Brian Schulte, MD, discusses the relevance of these mutations and an actively enrolling phase 2 PRECISION-1 basket trial investigating the efficacy of nab-sirolimus in solid tumors.
The sirolimus albumin-bound nanoparticles for injectable suspension (nab-sirolimus; Fyarro) demonstrated strong efficacy signals for the treatment of sarcomas with TSC1/2 gene mutations and may expand its use to patients with nonresectable solid tumors in the PRECISION-1 trial (NCT05103358).1
Data from the phase 2 AMPECT trial (NCT02494570) showed that among patients with perivascular epithelioid cell neoplasms (PEComas) who received nab-sirolimus (n = 31), durable responses were achieved and maintained. Patients had an overall response rate (ORR) of 39% (95% CI, 22%-58%) and updated data showed 2 complete and 10 partial responses. Median overall survival was 40.8 months (95% CI, 22.2 months–not reached) and 89% of patients with a TSC2 mutation experienced a confirmed ORR (P < .001).2 The FDA approved the agent for these patients in November 2021.3
“We know from studies [such as] AMPECT, which was done for patients with PECcoma, targeting TSC1 and TSC2 or the mTOR pathway leads to a high response rate and a durable response for those patients,” Brian Schulte, MD, said in an interview with OncLive®. “As part of an expanded access program that was done as part of the AMPECT trial, we did see a relatively high response rate [among a small] group of [patients with] heterogeneous [tumor types] that had failed an excess of 3 lines of treatment: over 50% of these patients had responded. What we found necessitated further study and our hope is that we’re going to be able to benefit a large group of patients by offering this therapy, but it is vital that we study and we answer this question further.”
“[PRECISION-1] will give us [more of] the information we’re looking for,” Mark Agulnik, MD, said in an interview with OncLive®. “We’ll be able to see what patients are being enrolled, how the patients presented, what is the rate of [disease] growth is, etc, and we will be able to dissect a lot of information about the patients coming into the trial to have a better understanding of what is the true role of TSC1 and TSC2, and if we are able to impact outcomes by inhibiting these inactivating alterations.”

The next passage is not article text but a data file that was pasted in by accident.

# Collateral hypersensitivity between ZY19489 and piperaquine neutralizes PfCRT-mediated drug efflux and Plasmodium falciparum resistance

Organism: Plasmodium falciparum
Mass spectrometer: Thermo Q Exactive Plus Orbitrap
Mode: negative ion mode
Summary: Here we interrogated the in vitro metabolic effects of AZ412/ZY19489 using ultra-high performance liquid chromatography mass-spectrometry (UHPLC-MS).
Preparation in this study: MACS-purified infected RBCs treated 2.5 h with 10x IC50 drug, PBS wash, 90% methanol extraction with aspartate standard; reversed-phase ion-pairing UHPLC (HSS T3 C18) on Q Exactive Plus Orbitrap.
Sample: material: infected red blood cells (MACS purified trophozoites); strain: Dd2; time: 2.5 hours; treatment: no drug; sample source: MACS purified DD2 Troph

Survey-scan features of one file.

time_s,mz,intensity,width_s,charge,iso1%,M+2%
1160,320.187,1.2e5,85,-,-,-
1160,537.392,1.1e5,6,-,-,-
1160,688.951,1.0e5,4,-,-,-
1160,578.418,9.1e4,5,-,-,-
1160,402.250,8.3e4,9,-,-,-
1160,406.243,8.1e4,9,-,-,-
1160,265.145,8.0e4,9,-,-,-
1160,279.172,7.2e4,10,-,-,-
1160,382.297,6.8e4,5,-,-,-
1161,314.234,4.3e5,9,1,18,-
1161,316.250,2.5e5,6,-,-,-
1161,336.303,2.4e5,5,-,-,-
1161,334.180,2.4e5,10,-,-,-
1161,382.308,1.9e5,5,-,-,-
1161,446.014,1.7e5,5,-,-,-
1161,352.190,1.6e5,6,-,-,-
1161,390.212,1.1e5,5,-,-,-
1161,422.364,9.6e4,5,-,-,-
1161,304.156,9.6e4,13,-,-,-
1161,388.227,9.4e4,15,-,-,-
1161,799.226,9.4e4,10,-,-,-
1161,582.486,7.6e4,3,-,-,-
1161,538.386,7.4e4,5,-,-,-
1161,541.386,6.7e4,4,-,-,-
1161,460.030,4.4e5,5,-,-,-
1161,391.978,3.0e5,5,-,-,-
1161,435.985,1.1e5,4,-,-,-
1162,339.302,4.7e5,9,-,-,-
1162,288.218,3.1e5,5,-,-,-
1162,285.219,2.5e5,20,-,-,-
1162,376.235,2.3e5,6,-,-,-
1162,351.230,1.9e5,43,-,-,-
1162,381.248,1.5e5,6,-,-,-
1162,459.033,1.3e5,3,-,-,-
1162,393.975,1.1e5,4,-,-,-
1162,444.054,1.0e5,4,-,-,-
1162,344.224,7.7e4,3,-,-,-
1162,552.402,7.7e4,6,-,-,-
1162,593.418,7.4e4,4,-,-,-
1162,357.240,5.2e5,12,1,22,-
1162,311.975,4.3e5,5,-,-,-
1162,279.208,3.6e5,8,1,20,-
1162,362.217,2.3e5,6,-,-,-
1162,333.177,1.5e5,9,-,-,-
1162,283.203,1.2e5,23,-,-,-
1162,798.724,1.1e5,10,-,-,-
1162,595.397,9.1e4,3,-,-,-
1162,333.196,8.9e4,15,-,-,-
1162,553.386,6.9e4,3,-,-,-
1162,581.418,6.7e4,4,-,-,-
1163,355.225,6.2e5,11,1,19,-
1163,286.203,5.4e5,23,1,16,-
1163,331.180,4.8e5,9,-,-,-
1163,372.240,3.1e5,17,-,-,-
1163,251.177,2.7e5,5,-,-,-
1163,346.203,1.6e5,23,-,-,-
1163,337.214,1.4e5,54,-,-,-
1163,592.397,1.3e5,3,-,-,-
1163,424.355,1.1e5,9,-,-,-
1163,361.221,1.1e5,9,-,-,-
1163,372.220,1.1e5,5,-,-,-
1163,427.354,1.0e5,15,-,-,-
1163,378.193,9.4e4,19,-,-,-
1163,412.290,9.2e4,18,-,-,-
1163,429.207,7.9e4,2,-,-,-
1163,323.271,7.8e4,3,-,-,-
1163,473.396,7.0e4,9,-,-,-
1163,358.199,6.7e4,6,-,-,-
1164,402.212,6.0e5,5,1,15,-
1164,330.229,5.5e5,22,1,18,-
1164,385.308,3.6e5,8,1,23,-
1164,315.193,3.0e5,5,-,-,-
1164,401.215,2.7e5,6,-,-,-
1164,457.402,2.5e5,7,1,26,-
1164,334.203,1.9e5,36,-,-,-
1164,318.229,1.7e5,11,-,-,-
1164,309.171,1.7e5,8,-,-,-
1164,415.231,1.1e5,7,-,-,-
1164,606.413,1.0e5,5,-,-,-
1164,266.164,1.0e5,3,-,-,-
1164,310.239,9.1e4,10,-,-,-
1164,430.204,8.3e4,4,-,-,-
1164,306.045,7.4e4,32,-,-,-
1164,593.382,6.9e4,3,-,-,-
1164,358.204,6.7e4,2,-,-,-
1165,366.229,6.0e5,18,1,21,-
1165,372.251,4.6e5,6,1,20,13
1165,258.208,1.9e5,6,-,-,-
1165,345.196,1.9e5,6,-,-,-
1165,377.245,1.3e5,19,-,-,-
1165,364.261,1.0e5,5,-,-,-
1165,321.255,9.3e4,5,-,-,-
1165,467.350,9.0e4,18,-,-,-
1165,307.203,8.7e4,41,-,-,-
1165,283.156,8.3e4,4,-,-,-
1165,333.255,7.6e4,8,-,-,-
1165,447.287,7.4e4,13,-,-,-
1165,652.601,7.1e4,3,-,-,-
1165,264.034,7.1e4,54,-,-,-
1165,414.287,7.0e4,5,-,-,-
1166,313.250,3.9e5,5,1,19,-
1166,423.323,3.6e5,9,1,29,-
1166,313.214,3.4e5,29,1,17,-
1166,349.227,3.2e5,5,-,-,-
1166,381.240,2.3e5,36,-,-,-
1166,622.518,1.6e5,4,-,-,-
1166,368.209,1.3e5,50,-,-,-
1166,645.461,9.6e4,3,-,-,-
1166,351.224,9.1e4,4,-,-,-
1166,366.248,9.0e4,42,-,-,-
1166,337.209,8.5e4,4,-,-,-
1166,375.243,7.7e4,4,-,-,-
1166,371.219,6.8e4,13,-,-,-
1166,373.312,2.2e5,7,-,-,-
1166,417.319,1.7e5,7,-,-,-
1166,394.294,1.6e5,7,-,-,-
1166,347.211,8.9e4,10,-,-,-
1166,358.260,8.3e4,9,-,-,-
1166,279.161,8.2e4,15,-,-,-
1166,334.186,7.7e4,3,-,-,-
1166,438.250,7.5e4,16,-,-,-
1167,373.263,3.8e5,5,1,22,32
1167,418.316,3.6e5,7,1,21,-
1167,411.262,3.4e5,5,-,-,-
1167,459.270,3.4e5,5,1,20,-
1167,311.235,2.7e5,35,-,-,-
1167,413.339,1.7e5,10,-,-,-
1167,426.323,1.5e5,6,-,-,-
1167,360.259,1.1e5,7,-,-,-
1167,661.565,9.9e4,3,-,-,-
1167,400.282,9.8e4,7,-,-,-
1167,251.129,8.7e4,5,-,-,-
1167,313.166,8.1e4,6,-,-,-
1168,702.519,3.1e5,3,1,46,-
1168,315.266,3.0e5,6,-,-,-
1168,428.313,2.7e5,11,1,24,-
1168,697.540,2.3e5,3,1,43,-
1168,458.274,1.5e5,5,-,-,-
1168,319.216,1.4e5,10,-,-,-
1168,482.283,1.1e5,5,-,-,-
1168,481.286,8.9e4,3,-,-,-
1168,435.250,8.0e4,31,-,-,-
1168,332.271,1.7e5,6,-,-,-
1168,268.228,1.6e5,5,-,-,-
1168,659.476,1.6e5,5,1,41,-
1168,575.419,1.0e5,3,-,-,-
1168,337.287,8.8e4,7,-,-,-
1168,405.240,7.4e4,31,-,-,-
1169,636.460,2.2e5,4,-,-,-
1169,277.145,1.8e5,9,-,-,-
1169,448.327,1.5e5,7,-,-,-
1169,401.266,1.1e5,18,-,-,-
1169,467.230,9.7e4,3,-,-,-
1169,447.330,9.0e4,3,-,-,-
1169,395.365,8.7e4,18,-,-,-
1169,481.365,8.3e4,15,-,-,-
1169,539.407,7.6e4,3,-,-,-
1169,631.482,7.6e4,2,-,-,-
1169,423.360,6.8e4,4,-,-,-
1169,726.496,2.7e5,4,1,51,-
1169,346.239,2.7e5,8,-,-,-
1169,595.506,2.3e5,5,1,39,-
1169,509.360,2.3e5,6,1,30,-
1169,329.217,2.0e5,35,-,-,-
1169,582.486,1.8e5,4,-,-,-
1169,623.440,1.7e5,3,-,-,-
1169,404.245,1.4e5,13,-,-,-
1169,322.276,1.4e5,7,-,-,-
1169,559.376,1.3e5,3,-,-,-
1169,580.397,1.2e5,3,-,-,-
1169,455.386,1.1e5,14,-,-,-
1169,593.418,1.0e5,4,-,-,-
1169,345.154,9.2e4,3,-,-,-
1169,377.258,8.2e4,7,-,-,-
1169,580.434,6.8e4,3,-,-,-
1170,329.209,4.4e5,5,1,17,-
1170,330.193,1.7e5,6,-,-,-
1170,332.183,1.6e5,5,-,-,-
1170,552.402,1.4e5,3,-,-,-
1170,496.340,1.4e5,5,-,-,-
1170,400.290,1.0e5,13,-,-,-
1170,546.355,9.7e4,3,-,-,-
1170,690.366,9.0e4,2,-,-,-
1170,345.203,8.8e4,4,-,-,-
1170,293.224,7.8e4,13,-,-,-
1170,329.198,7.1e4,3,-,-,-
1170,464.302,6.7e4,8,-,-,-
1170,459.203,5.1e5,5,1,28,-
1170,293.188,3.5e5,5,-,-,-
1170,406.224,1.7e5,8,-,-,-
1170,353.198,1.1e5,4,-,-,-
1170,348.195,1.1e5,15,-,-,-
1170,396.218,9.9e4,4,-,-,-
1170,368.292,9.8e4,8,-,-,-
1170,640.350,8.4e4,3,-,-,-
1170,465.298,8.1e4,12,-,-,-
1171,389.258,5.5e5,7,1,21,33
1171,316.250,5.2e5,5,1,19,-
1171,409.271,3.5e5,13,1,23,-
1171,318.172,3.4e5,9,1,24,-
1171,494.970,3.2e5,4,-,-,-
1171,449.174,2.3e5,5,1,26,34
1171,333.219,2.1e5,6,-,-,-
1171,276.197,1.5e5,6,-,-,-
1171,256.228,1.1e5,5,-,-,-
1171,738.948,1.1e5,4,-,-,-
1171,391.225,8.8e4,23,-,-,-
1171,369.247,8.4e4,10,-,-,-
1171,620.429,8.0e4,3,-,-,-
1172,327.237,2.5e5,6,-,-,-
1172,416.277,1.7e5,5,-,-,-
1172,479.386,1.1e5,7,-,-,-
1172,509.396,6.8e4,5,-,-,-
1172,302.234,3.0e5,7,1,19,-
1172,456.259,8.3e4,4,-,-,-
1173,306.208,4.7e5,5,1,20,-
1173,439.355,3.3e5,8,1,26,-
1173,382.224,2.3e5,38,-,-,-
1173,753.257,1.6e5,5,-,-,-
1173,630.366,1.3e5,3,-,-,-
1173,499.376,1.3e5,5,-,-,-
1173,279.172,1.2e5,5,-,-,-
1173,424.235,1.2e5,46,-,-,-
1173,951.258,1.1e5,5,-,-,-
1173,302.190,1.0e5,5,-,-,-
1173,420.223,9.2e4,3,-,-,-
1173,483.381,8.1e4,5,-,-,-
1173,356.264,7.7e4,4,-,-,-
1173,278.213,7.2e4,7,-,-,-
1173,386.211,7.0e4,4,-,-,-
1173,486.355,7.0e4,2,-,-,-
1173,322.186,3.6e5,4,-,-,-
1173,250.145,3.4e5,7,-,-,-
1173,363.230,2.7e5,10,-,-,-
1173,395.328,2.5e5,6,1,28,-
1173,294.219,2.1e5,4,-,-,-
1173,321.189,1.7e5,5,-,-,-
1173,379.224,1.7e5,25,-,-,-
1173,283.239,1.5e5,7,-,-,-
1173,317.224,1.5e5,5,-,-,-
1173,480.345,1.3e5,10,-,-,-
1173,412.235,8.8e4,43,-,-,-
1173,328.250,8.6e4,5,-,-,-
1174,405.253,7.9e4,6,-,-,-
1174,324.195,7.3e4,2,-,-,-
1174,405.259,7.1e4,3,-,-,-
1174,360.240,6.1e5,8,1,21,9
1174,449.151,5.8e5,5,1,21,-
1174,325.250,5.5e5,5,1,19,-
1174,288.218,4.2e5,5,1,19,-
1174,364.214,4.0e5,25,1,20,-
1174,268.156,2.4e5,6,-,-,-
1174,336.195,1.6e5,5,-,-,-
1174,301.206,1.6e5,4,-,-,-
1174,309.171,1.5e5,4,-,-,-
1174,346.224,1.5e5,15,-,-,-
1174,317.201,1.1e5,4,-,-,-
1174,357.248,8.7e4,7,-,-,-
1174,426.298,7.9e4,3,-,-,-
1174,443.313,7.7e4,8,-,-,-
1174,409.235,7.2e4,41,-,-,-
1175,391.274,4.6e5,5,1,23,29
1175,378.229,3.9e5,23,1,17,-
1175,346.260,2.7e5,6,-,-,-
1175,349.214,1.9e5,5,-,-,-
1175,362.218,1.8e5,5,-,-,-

Schulte, an assistant professor of medicine at the University of California, San Francisco, and Agulnik, section chief of Sarcoma Medical Oncology in the Department of Medical Oncology & Therapeutics Research and a professor in the Department of Medical Oncology & Therapeutics Research at City of Hope in Duarte, California, further discussed the relevance of these mutations and actively enrolling phase 2 PRECISION-1 basket trial investigating the efficacy of nab-sirolimus in solid tumors.
Schulte: TSC1 and TSC2 are pathogenic mutations that we see in a large variety of different histologies, histologic subtypes, [and] different malignancies and the prevalence varies depending on that type of cancer. This can be as frequent as approximately 8% in types of bladder cancer, approximately 5% in biliary cancers, 3.5% to 4% in endometrial cancers, [and] 3% of sarcomas in aggregate. It highly is dependent upon what type of cancer you’re looking at. Altogether, this encompasses thousands of patients across the country.
The TSC1 and TSC2 genes, are tumor suppressors by their nature. Their purpose is to abrogate proteins that are downstream, such as mTOR, which is the pathway they exist in. The thought is that by their mutation, [that] they’re not functioning anymore, those lead to further tumor growth through an alternate pathway.
Schulte: Nab-sirolimus is an albumin-bound formulation of sirolimus. Sirolimus is a well-established medication; it’s commonly used for patients with hematologic malignancies for immunosuppression. In vitro and in vivo studies that were done with this formulation, the albumin-bound sirolimus, suggested that there were favorable pharmacokinetic and pharmacodynamic properties and this led to the impetus for the AMPECT trial.
Physicians who use this medication think of the administration [and] the adverse events [AEs] as being very comparable with those we see with other mTOR inhibitors. We see things such as mucositis, fatigue, anemia, and metabolic abnormalities, but it’s important to understand that although these [events] occur, there weren’t any grade 4/5 AEs on the AMPECT study. We would expect to see similar AEs in this patient population [in the PRECISION-1 trial].